Soundbites is a weekly (biweekly, occasionally) feature of the coolest, newest bioacoustics, soundscape, and acoustic research, in bite-size form. Plus other cool stuff having to do with sound.
Frequency and amplitude can be used to identify individual wild wolves: these researchers developed a code that was able to identify captive Eastern wolves by their howls. Naturally, they wanted to see if it was possible to do a similar identification on wild wolves, and lo and behold, it worked! They used both frequency and amplitude to identify wolves; the use of amplitude is especially interesting. This has really great implications for use of acoustic monitoring in wolf surveys.
It’s been a busy week! Holger and I were headed to the East Coast for a graduate summer workshop on marine bioacoustics (SeaBASS) and since we were coming all this way we decided to make a few extra business stops beforehand.
The beginning of the week took us to Manteo, North Carolina, where we met up with Dr. Becky Harrison, Assistant Coordinator of the US Fish and Wildlife’s Red Wolf Recovery Program (RWRP). Red wolves (Canis rufus) are critically endangered and can only be found in the wild in Northeastern North Carolina. About 100 wolves currently inhabit the area, all because of ongoing recovery efforts including captive breeding and release.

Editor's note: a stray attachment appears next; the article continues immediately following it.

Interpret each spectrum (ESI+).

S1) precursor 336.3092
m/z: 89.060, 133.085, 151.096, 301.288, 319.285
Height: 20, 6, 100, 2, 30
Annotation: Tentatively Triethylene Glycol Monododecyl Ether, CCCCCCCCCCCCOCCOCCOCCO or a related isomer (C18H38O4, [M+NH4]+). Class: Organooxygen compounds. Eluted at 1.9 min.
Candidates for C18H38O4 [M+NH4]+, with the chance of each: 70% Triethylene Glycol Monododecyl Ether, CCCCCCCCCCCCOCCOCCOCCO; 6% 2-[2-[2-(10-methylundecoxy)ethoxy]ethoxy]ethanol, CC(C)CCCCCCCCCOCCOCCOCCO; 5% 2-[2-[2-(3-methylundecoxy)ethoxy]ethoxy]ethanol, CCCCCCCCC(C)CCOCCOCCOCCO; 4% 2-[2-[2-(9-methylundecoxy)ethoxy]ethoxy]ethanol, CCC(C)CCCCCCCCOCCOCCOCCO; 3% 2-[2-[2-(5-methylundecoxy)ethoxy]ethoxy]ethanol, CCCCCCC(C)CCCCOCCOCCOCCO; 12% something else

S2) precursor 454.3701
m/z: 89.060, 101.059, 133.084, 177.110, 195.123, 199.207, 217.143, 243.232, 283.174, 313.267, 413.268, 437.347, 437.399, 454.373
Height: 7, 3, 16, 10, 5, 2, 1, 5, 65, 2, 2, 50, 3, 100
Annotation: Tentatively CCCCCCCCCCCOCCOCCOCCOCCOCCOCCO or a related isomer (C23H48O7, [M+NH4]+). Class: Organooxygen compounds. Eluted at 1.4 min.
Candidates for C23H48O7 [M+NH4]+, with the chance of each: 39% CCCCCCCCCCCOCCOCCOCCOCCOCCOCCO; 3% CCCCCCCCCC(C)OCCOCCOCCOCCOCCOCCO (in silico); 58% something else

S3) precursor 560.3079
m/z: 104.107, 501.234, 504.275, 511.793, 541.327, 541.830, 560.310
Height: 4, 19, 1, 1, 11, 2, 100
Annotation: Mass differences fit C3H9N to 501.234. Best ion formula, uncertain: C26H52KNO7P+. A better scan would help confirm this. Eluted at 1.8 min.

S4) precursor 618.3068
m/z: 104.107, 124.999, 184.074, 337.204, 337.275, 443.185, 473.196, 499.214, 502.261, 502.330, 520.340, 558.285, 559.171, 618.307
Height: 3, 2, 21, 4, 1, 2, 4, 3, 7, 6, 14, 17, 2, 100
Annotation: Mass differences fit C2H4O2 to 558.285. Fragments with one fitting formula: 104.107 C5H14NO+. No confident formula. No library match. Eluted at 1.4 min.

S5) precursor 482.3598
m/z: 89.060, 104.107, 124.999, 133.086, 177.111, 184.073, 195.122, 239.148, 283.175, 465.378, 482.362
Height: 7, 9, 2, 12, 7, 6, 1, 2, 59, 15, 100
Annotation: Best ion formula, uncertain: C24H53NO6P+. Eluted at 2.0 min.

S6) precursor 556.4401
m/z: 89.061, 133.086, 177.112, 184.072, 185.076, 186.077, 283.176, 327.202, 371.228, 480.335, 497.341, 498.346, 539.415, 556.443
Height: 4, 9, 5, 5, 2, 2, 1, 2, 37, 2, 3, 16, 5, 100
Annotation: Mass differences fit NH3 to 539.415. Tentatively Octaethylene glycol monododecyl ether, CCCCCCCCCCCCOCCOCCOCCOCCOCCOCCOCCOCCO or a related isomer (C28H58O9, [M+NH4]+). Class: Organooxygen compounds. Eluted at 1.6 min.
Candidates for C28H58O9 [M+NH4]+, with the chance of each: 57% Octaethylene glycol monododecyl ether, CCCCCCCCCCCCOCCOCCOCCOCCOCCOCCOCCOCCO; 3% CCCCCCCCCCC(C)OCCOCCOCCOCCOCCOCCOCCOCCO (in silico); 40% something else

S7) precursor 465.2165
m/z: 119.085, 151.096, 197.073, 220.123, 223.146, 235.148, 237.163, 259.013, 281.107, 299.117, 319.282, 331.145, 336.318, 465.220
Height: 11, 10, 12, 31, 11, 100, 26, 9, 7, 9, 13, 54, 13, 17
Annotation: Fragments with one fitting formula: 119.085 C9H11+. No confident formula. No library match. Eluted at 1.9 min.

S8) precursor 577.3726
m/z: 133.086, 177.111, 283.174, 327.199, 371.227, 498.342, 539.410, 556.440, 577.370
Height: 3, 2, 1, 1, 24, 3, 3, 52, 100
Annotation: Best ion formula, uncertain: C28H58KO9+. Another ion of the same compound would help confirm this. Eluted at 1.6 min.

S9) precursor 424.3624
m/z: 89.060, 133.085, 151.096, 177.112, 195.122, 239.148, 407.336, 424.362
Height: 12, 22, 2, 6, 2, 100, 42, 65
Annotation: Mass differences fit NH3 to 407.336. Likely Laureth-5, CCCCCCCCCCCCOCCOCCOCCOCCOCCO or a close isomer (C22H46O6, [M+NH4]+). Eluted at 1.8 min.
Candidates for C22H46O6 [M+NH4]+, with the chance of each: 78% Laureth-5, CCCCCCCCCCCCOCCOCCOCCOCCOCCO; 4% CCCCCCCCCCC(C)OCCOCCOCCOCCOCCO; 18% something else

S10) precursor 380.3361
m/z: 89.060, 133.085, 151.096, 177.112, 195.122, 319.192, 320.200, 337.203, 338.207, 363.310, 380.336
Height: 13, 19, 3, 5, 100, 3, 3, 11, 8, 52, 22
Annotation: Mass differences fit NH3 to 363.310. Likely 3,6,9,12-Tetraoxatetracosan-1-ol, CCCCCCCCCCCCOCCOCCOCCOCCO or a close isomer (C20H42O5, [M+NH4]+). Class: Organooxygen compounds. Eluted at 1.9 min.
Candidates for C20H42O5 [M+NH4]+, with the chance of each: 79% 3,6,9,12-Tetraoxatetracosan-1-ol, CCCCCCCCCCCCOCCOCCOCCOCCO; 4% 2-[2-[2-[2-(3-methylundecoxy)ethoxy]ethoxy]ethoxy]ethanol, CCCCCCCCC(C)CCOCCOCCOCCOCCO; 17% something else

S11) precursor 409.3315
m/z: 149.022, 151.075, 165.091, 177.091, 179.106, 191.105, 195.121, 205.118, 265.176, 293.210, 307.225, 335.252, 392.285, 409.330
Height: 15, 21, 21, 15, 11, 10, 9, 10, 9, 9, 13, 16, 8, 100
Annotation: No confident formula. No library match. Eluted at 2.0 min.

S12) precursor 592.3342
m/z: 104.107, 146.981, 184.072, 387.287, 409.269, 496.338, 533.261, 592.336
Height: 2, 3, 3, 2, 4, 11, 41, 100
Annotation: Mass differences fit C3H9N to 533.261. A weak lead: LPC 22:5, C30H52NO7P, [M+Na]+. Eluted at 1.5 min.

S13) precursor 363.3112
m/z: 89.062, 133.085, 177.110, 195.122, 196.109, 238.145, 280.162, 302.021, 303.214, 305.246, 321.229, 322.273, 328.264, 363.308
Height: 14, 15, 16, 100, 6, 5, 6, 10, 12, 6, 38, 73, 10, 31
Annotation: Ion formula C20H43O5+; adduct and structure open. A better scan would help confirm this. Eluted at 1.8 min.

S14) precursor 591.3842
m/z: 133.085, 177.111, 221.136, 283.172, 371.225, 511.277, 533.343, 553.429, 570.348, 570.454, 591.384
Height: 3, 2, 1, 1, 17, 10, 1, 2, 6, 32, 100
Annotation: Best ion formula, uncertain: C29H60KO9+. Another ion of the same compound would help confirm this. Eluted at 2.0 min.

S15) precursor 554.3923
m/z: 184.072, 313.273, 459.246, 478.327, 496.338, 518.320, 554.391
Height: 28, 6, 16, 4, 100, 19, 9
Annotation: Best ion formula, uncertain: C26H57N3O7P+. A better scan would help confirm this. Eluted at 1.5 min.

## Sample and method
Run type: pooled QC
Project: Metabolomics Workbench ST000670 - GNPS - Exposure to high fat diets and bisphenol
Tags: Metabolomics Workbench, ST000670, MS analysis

We’ve been talking with Becky about potentially collaborating with the RWRP to collar red wolves with our Carnivore Acoustic Tag, allowing us to learn about red wolf vocal behavior, prey preference, and even the potential impacts of noise. It was great to meet Becky and the knowledgeable field team to learn more about the program and discuss potential applications and tag development, including special considerations for red wolves and their wetland habitat. She even took us out to see a few captive individuals and see the Pocosin (I had to look up what that was). Be sure to check out RWRP to learn more about the program!!
Or should I say he is working on the tag improvements while Holger and I are improving our wildlife handling skills? There were two baby raccoons that had been trapped in David’s chimney for two days that Holger decided had to be rescued ASAP. Sometimes science has to wait!! I’m happy to report we got them out and released them last night.
**East coast bias is a term used in sports describing the phenomenon where east coast teams often receive greater respect and recognition than west coast teams. This stems from a variety of reasons including team histories and the three hour time difference. Fortunately such a bias does not seem to exist in the world of bioacoustics!